For most of my married life with children, my living room has been a disaster area.
I mean this literally. Let me conjure up a particular afternoon: there was a sinking ship and drowning passengers were flung far and wide, except for the lucky few who made it into the laundry basket. Oops, I mean the life boat.
“How the heck do you expect me to make lunches today, if you use up my sandwich bags?” I demanded.
Aidan, my then 5-year-old son, looked up from the couch, where he was conducting emergency rescue operations with all 28 of his stuffed animals. “But Mom, this is the Titanic!” he wailed. “The passengers need those bags to breathe!”
I looked again. Sure enough, some of the smaller animals had been stuffed into sandwich bags on the wide blue carpet, or rather, on the wide blue sea. The bags were life preservers, complete with oxygen. I sighed and retreated to the kitchen.
Imagination can be a messy business. It’s also the most essential ingredient for both a happy childhood and a productive adulthood.
You'll hear many writers claim that it's tough to combine parenthood with an artistic career. Art, by its very nature, demands a lot of reflective time as well as practice. It also doesn't pay well enough for day care. Conflicts are inevitable.
On the other hand, having children transforms you, expanding your creative vision and adding to your artist's toolbox. When a child says he wonders what it would be like to be a flower for a day, you can't help but wonder, too. And, in watching a child's raw anger or horrible, belly-filling sorrow, you feel the very primal nature of the human beast.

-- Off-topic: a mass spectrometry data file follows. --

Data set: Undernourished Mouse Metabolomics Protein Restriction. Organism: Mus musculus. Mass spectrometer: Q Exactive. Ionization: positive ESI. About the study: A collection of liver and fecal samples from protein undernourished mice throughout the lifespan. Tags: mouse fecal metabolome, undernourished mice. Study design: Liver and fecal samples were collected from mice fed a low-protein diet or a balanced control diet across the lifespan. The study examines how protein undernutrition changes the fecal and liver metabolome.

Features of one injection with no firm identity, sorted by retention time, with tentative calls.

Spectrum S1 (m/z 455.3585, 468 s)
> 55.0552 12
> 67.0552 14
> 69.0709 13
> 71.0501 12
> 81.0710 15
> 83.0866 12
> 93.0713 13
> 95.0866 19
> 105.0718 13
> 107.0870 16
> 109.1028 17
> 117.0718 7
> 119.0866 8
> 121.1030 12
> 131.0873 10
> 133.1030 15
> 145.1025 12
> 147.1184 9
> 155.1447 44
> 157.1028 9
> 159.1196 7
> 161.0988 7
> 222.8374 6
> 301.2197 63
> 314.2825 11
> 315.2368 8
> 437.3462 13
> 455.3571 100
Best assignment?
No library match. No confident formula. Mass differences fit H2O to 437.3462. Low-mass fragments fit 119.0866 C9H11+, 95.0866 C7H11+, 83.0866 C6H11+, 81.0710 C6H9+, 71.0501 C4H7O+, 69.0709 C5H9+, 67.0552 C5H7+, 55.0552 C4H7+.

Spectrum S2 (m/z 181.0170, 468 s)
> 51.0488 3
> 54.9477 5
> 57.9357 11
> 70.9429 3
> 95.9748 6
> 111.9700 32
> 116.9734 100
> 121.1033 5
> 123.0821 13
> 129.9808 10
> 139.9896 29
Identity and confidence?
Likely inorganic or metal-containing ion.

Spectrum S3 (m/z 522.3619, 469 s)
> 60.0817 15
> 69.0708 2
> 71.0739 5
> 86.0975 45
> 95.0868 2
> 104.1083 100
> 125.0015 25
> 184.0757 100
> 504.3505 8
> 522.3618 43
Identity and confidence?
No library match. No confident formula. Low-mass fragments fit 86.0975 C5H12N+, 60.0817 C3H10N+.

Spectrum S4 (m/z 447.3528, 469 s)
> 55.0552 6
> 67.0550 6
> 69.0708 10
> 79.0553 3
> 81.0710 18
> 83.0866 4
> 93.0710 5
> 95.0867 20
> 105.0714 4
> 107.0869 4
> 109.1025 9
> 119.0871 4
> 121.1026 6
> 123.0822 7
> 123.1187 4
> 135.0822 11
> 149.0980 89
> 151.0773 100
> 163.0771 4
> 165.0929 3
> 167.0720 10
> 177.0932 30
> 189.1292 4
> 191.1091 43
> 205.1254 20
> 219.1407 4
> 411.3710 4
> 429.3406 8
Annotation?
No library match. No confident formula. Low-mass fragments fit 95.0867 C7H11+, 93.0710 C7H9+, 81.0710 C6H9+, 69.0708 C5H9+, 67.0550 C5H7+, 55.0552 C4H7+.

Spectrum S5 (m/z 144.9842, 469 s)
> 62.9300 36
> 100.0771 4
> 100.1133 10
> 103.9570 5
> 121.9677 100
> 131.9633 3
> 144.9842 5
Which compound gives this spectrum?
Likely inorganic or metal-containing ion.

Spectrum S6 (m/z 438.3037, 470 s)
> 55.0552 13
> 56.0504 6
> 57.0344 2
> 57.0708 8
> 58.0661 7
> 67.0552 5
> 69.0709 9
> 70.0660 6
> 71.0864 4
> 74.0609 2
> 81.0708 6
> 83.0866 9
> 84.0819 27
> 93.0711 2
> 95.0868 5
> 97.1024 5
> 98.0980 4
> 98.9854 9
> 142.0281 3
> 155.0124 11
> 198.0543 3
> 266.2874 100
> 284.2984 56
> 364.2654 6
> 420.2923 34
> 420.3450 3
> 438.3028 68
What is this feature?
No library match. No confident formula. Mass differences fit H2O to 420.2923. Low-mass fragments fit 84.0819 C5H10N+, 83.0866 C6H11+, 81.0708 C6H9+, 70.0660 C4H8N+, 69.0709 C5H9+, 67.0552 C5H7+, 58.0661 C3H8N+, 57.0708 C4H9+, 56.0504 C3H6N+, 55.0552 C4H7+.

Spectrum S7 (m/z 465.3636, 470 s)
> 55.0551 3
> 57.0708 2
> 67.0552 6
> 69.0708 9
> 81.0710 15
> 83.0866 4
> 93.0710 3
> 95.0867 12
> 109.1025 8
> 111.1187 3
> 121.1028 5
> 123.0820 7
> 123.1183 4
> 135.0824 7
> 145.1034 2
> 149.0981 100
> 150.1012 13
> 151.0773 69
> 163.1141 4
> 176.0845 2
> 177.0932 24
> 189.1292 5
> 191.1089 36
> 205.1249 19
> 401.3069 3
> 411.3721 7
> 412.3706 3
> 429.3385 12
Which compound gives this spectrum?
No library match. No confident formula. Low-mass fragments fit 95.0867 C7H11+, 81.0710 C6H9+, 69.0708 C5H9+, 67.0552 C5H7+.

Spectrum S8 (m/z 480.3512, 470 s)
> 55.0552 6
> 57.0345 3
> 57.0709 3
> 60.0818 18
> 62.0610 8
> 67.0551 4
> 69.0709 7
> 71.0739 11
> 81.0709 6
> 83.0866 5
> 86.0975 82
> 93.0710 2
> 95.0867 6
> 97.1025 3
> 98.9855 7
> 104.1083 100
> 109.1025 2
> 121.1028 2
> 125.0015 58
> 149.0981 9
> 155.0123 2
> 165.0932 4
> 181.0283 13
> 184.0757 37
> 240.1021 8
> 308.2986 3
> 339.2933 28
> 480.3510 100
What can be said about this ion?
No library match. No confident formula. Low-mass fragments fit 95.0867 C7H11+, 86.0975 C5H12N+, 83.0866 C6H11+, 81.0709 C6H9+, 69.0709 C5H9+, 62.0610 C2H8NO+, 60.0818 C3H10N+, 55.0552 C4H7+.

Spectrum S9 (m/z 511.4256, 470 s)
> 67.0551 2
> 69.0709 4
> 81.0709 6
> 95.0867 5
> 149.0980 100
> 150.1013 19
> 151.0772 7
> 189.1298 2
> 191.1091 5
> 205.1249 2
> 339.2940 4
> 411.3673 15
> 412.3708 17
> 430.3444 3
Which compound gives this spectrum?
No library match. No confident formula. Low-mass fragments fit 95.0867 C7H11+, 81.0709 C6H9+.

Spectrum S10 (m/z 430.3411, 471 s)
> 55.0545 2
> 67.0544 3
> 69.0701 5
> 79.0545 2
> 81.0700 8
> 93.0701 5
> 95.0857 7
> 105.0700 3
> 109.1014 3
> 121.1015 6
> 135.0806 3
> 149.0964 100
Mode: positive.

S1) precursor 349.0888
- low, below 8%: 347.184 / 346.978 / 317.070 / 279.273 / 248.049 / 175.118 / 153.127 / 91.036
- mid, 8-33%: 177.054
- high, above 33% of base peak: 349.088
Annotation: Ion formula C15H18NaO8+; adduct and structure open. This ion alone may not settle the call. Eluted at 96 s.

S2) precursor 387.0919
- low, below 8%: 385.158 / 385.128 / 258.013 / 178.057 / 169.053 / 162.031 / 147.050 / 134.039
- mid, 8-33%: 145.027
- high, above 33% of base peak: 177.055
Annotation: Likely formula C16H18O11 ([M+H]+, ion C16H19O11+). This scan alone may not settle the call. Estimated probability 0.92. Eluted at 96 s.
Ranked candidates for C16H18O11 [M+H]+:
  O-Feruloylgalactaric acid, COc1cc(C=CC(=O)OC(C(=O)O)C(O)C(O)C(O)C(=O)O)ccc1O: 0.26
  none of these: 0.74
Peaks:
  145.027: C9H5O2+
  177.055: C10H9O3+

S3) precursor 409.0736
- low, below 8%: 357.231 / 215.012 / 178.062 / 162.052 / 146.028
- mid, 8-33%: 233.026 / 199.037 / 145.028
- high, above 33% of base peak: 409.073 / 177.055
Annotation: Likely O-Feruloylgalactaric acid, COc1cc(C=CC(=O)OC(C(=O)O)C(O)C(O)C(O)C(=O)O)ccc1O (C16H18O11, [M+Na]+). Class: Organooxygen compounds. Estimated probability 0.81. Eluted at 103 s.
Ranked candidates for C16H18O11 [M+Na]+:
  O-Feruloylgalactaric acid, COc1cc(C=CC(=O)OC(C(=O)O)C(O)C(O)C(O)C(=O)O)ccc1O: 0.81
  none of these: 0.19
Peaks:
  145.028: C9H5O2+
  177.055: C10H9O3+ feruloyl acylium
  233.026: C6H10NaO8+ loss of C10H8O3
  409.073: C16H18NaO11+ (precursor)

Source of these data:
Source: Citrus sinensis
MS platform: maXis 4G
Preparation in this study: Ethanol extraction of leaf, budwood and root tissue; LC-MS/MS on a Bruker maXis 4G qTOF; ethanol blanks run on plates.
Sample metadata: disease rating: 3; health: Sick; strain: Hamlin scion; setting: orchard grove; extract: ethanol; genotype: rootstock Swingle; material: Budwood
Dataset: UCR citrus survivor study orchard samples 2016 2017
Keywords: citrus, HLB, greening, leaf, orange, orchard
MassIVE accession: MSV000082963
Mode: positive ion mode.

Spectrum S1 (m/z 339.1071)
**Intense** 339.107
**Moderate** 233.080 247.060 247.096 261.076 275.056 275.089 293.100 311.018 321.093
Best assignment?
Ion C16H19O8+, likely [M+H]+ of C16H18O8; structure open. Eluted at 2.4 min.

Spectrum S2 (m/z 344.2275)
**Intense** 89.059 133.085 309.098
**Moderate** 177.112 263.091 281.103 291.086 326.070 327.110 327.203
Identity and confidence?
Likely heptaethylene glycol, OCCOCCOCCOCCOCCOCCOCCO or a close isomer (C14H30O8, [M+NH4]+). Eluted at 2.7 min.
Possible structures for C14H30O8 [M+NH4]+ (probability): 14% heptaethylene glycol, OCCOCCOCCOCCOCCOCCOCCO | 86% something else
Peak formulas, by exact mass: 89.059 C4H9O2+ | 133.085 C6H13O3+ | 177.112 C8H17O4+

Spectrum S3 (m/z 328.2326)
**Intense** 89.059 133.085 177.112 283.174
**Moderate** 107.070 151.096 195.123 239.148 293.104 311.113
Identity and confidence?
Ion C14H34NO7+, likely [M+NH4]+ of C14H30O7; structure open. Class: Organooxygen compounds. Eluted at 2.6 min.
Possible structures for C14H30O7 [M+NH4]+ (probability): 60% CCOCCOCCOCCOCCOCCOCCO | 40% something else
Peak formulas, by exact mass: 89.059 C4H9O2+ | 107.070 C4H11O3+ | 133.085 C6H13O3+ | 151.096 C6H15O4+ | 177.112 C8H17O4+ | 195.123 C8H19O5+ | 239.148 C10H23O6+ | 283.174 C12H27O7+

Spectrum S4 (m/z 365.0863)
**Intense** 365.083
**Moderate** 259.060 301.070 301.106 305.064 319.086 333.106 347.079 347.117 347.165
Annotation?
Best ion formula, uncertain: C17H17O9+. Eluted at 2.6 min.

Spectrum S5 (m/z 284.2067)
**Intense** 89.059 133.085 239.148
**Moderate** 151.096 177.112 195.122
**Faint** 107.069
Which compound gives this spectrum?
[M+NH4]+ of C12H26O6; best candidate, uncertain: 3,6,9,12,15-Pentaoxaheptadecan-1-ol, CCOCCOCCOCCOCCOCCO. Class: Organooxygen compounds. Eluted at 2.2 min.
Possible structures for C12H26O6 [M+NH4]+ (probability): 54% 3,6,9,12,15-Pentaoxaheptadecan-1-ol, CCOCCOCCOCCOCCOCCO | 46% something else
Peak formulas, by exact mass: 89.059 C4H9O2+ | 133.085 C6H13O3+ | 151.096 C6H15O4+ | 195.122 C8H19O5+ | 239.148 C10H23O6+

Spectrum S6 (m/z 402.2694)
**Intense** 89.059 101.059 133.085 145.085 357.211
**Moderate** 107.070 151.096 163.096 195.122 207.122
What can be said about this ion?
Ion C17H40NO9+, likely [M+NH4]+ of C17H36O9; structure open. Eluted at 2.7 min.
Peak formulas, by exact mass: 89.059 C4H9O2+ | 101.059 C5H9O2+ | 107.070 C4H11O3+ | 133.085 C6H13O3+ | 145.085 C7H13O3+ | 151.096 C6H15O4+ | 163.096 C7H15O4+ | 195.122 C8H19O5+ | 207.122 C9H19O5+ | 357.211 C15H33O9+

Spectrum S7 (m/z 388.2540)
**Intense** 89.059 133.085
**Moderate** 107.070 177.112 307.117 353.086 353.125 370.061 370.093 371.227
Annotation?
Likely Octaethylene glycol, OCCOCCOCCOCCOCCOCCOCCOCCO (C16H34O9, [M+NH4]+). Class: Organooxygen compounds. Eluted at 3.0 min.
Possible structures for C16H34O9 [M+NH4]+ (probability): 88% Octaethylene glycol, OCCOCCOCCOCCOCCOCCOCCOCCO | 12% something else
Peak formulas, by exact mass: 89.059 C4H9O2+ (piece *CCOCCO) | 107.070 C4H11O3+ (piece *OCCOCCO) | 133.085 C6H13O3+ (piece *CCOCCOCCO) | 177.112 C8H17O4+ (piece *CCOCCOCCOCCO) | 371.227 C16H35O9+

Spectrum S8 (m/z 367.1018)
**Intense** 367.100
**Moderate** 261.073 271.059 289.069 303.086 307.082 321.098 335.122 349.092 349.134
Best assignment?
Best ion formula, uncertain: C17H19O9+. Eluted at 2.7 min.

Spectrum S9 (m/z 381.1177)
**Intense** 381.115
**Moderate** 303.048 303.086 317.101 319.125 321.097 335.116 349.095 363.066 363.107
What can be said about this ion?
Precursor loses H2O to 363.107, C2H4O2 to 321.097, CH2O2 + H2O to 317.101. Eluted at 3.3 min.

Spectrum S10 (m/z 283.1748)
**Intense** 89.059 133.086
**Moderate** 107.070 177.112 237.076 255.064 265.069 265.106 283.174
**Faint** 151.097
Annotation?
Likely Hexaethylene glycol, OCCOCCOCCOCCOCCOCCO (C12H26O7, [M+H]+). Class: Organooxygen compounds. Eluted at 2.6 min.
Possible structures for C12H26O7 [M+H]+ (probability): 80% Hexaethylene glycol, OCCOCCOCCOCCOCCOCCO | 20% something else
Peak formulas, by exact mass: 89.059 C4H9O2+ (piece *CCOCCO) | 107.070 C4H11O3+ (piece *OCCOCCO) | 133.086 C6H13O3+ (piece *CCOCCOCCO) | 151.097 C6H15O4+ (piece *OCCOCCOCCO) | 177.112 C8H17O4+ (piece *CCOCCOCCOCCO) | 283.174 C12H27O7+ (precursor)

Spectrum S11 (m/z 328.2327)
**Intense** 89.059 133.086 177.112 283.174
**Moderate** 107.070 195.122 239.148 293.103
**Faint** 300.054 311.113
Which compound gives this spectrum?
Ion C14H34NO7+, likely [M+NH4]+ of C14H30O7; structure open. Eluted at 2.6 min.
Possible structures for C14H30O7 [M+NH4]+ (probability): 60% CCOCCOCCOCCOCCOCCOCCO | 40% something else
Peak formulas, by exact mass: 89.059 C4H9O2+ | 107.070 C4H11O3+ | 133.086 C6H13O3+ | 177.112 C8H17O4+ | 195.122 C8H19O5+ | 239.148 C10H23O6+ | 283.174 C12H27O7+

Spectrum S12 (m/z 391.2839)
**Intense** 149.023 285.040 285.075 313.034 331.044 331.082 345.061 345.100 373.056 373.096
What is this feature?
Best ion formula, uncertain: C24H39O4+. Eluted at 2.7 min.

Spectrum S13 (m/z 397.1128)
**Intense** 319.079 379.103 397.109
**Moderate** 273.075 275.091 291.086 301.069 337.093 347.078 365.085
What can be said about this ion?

My second husband and I got married in a wonderful backyard ceremony that included our four children, ages seven, eight, nine, and ten--a son and daughter from each side of the aisle. We then added our own child two years later to complete our blended family. Each child has taught me valuable lessons on what it means to be creative. Our oldest was a passionate redhead who was angry at the world as often as he was content; from him, I learned that nothing is worth doing if you don't do it with your whole heart. Our second son was a philosophical Zen master who would say things like, “I wish I could be a box turtle, because they live a hundred years and have no natural predators;” from him, I learned to sit quietly and observe my surroundings. Our oldest daughter was keen on saving animals and flowers; from her I learned compassion. Our younger daughter? She could argue you into a corner and leave you begging for mercy; from her, I learned to stand up for myself and for my writing. The youngest, a boy, embraces every new risk with joyful abandon; from him, I'm learning to do the same.
Would I have published more books if I hadn't had quite so many children? Maybe. But none of my writing would have had the layers of complexity or the nuances of emotion that it has now. Motherhood has taught me everything I needed to know about love, loss, betrayal, fury, confusion, weariness, and unadulterated joy—emotions well worth capturing on the page.
By Holly Robinson
Jordan O'Malley has everything she ever wanted: a job she loves, a beautiful home, and a dependable boyfriend. When her life unravels after a breast cancer scare, Jordan decides to join her wildest childhood friend in San Francisco and track down her drifter brother, Cam, who harbors secrets of his own.
When Cam suddenly flees the country, Jordan follows, determined to bring him home. Her journey takes her to the farthest reaches of majestic Nepal, where she encounters tests—and truths—about love and family that she never could have imagined.
Funny, heartbreaking, and suspenseful, Sleeping Tigers reminds us all that sometimes it's better to follow your heart instead of a plan.